Finally, while there are many colors that will work in various rooms of the home, blue happens to be the most preferred color to new buyers. It’s a safe bet that a light blue will work well if you’re at a loss for what color to paint a room.
Next, let’s take a look at each part of your home to find the best colors to use.
Exterior. Choosing exterior colors, such as your siding, doors, and trim can be a difficult decision for most homeowners. It’s a good idea to stick with colors associate with the architectural style of your home. Also, be sure to take note of the colors in your neighborhood--you don’t match your neighbors completely, but you don’t want to stand out too much either. A good way to differentiate your home is to use a bold accent color on your front door or shutters.
Kitchen. The kitchen should be a warm and welcoming place. Colors like white, gray, and light red all work well in the kitchen. Choose a color that doesn’t overshadow your appliances and cabinets--let those be the bold colors of the room.
Bedrooms. Bedrooms, especially children’s rooms, are a place where you have more room to experiment with fun colors. Nearly any color can work in a bedroom, even darker colors, if complemented by light-colored decorations and furnishings. If your master bedroom has a bathroom connected to it, try using the same or a color that will complement the bedroom.
Home office. Offices are surprisingly versatile. Many different styles work for different people and their vocations and hobbies. If your home office has a classic look--wooden desk, gold lamps, etc.--a brown or tan color will work well. However, if the office is more modern and creative, a white, gray, or bold green or blue are fitting.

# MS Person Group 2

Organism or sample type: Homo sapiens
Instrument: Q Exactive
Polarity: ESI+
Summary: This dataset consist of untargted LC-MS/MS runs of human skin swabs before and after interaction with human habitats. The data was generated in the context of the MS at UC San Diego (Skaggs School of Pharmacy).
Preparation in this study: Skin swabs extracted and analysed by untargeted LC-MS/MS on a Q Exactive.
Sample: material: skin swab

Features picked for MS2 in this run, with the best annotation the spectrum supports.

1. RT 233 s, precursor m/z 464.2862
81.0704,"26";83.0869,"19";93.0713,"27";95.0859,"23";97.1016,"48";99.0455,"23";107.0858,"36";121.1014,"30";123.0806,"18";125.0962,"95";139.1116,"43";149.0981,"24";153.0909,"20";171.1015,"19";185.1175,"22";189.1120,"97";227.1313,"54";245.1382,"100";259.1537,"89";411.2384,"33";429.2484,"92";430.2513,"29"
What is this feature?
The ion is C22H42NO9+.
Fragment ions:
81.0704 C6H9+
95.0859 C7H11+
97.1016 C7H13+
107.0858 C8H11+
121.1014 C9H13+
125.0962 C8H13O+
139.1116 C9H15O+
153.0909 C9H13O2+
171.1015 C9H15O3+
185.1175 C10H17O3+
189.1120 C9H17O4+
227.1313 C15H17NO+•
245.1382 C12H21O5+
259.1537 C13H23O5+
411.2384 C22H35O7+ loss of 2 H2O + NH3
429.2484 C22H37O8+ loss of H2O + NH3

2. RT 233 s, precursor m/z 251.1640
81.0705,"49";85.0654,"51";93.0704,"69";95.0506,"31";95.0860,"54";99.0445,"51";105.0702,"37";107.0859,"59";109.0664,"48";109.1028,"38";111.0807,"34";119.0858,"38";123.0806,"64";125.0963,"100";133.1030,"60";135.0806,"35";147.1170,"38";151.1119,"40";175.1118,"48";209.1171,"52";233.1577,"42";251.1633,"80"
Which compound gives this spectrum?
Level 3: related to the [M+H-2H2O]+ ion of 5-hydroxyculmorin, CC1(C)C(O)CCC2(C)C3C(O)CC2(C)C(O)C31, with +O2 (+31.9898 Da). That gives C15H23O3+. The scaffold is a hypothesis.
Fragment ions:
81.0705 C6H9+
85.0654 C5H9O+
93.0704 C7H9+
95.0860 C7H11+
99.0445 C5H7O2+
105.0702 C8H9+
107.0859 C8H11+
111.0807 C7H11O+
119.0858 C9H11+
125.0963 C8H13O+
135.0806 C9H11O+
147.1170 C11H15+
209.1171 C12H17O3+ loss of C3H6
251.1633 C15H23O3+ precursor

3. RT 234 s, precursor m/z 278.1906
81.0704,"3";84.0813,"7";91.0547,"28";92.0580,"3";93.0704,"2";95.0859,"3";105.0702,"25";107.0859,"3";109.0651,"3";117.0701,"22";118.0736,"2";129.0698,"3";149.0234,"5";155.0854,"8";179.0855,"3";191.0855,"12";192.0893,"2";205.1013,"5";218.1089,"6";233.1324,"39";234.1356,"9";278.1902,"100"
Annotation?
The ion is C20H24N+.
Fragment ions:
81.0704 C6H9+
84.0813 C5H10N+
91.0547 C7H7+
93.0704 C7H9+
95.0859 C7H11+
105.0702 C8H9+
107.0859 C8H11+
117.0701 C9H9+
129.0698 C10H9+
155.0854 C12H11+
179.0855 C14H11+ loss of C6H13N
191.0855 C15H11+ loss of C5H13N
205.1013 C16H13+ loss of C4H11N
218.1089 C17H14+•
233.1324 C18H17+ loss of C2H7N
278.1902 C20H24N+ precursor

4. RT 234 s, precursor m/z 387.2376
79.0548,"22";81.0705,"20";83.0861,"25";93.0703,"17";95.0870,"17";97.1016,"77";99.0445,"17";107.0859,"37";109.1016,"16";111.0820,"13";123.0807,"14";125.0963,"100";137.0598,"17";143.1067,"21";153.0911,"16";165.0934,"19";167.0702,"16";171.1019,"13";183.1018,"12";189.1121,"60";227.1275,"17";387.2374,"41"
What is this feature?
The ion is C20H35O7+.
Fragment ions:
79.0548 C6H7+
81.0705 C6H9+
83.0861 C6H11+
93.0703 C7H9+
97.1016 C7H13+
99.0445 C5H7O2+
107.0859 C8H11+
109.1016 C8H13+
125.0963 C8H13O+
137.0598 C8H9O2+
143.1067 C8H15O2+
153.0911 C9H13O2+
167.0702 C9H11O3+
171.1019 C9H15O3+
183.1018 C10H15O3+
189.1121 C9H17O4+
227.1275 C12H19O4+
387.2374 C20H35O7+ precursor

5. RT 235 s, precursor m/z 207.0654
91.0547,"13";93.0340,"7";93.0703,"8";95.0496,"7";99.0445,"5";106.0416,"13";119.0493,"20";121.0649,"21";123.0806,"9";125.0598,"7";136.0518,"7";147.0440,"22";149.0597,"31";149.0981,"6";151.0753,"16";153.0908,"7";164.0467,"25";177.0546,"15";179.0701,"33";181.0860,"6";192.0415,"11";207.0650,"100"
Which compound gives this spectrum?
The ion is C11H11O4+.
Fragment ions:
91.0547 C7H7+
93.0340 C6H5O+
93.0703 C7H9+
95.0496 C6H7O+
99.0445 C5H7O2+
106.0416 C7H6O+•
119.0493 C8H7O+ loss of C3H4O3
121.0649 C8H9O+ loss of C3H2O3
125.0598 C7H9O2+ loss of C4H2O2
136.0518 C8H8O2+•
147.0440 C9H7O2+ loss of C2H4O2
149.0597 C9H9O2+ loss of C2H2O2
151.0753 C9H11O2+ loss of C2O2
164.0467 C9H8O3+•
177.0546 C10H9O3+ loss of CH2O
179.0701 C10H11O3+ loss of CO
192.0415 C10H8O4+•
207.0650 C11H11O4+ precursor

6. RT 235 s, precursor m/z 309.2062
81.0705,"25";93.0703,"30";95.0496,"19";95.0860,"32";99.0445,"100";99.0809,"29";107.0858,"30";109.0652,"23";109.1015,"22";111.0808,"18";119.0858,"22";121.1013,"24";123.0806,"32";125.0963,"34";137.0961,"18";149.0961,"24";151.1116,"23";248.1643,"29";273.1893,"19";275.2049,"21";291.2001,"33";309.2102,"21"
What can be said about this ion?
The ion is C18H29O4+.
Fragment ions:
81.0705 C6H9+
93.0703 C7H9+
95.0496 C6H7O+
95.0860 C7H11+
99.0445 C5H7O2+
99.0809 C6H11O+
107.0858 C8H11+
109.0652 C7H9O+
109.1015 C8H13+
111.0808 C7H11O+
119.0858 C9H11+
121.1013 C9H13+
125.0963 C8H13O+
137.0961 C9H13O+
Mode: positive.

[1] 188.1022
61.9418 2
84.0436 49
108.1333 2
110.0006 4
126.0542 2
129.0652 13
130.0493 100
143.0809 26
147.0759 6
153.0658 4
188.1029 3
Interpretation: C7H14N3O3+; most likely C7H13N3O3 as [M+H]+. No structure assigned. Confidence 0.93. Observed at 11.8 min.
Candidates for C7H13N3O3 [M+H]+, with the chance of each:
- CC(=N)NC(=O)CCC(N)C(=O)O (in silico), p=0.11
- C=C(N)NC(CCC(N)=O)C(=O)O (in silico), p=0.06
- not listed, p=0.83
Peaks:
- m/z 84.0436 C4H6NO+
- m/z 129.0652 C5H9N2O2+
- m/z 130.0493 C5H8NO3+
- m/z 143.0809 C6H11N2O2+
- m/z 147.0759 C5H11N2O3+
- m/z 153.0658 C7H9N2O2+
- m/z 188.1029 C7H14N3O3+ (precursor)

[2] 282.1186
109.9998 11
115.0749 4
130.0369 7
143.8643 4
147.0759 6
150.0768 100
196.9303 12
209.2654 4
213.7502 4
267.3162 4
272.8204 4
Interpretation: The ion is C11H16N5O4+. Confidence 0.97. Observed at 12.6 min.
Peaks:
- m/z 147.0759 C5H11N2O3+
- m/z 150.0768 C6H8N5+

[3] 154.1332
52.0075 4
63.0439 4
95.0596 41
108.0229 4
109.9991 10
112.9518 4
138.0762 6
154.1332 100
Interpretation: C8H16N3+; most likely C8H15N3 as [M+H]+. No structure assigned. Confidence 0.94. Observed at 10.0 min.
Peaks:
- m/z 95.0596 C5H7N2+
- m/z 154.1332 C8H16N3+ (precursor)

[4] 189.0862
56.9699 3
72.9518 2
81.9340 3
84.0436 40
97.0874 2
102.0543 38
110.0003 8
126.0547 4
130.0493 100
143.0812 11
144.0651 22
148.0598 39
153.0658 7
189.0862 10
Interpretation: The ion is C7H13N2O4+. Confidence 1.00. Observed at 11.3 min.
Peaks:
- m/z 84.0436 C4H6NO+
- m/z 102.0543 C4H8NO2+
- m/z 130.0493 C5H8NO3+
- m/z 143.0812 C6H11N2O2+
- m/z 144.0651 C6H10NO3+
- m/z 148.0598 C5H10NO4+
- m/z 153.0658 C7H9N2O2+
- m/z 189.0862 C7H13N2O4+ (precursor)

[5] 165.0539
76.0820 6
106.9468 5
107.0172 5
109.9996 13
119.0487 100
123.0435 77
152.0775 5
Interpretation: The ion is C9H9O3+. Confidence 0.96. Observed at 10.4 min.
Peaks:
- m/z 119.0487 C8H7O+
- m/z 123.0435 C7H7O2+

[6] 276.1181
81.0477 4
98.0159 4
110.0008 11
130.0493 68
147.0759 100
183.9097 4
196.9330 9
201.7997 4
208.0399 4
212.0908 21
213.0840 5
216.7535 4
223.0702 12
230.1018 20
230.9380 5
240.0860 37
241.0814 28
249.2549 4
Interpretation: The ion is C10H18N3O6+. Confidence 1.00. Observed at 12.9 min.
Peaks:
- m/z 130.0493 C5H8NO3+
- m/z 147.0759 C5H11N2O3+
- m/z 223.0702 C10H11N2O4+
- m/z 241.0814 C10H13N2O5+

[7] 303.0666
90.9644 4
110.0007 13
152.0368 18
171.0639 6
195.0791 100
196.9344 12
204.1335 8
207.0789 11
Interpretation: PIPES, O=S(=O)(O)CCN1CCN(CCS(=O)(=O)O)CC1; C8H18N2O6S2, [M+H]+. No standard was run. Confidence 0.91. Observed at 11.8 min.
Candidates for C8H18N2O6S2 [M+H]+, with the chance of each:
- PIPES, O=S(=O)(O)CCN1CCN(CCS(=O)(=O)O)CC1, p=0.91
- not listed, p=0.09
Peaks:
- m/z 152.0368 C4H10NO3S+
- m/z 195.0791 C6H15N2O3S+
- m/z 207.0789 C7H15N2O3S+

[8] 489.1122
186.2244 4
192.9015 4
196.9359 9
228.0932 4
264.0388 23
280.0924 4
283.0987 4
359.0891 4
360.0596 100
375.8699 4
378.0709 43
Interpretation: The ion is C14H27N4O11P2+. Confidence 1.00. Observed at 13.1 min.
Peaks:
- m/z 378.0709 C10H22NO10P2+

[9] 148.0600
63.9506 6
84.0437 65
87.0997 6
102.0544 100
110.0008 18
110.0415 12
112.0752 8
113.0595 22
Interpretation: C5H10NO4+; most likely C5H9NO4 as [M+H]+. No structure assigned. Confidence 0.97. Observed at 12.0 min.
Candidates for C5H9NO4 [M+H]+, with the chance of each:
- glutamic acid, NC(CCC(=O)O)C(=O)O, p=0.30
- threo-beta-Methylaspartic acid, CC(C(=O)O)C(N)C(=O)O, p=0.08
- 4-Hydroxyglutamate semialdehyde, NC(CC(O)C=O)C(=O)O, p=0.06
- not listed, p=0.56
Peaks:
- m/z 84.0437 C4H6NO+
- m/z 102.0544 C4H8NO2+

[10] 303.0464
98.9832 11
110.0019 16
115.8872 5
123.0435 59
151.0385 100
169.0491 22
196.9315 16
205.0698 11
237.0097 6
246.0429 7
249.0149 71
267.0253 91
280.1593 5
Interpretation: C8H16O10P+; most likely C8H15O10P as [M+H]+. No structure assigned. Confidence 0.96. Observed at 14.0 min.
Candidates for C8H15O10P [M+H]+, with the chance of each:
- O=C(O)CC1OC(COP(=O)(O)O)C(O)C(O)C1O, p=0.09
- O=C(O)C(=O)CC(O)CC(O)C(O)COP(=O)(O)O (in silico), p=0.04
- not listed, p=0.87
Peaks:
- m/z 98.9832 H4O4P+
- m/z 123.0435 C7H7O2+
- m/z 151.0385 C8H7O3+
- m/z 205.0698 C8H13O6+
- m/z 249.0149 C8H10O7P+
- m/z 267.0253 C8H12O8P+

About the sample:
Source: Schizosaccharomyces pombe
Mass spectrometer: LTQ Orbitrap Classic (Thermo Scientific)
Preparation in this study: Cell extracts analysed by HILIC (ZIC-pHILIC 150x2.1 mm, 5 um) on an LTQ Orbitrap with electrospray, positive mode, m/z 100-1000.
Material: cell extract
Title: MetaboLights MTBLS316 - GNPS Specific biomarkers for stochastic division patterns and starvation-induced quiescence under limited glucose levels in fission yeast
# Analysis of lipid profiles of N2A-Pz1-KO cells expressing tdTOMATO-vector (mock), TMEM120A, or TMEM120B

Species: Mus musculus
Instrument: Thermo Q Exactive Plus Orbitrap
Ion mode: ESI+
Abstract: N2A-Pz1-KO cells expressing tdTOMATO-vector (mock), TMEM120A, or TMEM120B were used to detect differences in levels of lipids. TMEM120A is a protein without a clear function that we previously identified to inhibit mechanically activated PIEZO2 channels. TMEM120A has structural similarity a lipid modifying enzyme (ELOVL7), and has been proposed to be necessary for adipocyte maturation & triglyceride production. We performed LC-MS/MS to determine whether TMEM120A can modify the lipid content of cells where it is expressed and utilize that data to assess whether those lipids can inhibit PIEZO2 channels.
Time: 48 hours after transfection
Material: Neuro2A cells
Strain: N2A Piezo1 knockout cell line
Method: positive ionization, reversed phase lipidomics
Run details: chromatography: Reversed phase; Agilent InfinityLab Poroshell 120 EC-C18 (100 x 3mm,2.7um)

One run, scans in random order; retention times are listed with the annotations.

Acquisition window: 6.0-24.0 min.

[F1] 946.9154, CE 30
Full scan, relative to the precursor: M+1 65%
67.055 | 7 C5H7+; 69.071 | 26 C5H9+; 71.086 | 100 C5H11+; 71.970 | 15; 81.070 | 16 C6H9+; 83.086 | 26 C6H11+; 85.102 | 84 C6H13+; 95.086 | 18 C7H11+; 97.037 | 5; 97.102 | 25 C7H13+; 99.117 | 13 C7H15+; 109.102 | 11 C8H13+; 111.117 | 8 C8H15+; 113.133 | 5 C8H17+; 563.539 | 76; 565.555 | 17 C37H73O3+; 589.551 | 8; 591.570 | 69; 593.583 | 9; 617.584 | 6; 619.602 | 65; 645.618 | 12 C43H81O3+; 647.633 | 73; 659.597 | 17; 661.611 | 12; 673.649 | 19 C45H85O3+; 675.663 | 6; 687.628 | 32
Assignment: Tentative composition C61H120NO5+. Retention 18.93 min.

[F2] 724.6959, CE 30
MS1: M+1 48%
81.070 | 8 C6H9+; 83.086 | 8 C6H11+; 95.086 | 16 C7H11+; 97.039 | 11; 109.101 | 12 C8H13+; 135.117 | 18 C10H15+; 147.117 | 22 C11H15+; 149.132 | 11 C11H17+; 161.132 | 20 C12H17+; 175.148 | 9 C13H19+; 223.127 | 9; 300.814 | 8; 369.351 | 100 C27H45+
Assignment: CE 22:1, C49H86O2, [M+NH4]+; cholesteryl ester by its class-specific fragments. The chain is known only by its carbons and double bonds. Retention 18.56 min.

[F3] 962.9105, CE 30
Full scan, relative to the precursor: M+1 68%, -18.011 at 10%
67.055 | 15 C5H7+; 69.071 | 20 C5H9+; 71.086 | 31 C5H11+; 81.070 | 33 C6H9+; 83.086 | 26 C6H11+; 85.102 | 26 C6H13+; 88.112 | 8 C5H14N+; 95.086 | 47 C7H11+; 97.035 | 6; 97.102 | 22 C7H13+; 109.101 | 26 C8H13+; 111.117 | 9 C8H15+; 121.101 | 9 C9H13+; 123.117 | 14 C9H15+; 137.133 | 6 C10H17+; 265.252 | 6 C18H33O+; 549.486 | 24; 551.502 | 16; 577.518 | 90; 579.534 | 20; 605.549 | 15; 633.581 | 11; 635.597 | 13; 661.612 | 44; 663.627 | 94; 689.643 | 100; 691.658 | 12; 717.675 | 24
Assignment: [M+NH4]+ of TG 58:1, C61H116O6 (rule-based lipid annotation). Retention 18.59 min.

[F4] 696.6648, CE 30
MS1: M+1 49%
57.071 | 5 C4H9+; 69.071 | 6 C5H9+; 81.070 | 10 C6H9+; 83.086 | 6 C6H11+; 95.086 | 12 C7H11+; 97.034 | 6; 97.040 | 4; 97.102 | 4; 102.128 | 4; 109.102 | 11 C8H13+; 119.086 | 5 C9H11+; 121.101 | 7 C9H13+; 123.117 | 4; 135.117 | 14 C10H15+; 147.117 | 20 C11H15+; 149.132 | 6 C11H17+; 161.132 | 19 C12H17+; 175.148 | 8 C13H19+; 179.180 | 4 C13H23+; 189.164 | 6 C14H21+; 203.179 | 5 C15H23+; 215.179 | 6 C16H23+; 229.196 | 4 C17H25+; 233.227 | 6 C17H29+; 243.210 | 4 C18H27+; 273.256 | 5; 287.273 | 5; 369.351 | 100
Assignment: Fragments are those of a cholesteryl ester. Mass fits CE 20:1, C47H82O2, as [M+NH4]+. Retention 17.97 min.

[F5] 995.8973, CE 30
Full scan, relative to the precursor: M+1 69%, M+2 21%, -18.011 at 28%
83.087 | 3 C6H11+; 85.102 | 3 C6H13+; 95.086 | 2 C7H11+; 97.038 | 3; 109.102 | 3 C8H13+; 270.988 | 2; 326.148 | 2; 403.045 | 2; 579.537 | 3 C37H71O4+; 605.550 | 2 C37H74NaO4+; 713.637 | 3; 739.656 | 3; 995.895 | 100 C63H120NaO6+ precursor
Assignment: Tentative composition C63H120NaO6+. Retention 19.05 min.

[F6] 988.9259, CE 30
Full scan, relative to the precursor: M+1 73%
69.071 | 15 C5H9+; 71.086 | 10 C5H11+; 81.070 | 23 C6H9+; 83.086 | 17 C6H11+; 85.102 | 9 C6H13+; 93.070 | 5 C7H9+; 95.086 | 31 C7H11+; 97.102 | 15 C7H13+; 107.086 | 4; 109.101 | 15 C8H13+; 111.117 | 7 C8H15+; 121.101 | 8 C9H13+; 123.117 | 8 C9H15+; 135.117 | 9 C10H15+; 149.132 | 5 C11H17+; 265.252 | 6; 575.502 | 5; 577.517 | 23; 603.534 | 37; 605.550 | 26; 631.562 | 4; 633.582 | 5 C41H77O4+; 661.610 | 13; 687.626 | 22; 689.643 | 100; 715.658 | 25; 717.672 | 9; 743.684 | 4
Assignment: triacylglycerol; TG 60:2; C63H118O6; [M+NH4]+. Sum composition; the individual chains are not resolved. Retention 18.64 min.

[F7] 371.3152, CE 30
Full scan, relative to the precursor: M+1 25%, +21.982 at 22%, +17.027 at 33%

Bathroom. For the main bathroom, use a bright color as bathrooms tend to be one of the smaller rooms in a home. Bright colors are also easier to work in the mirror by to improve lighting.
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If you’re on the hunt for a home, you’re undoubtedly excited. You might be eager to ask a lot of questions and get all the information that you can. You’re also probably eager to share quite a bit of information about yourself and your home purchase. While this is a great approach, this isn’t the case for everyone you’re involved with in your real estate transaction. When you’re dealing with the seller’s agent, more information isn’t always better. You don’t need to share as much information with them as you may think you do. Your agent as a buyer is your advocate. They do know a lot of information about you, and they should. Your buyer’s agent knows everything from your budget to your needs and wants. The seller’s agent doesn’t need to know any of this! This is why you hire a buyer’s agent in the first place. Here’s what you shouldn’t divulge to a seller’s agent and why:
Your Opinion Of The House
You’ll want to be as neutral as possible when it comes to how much you like or dislike a house. While it’s perfectly fine to let the agent know that you feel at home in the space and are interested in putting in an offer, you don't need to get into too many details.
On the flip side, if you have a few things that you don’t like about a house, you should keep those to yourself. You don’t want to decide to put an offer in on the home, only to be seen as a less than serious buyer. In hot markets, you should always give yourself the upper hand.
You should never let a seller’s agent know how much you’re looking to spend on a home. If sellers know how high or how low you’re willing to go on a home purchase, both the buyer and the seller should get a fair price for the home. Your goal as a buyer is to have your offer accepted at the best possible price.
Let Your Agent Do His Job
While it can be hard in the midst of excitement, you should really let your agent do most of the talking when it comes to a home purchase. Your agent can help you through everything from negotiations to working with your lender to navigating you through open houses. Your agent may even be able to attend quite a few open houses right along with you. This way, you’ll have someone else to do the talking for you. Just remember the tips above in case you’re flying solo through some home tours. While it’s great to be eager on your home search, it’s never to your benefit to be overzealous.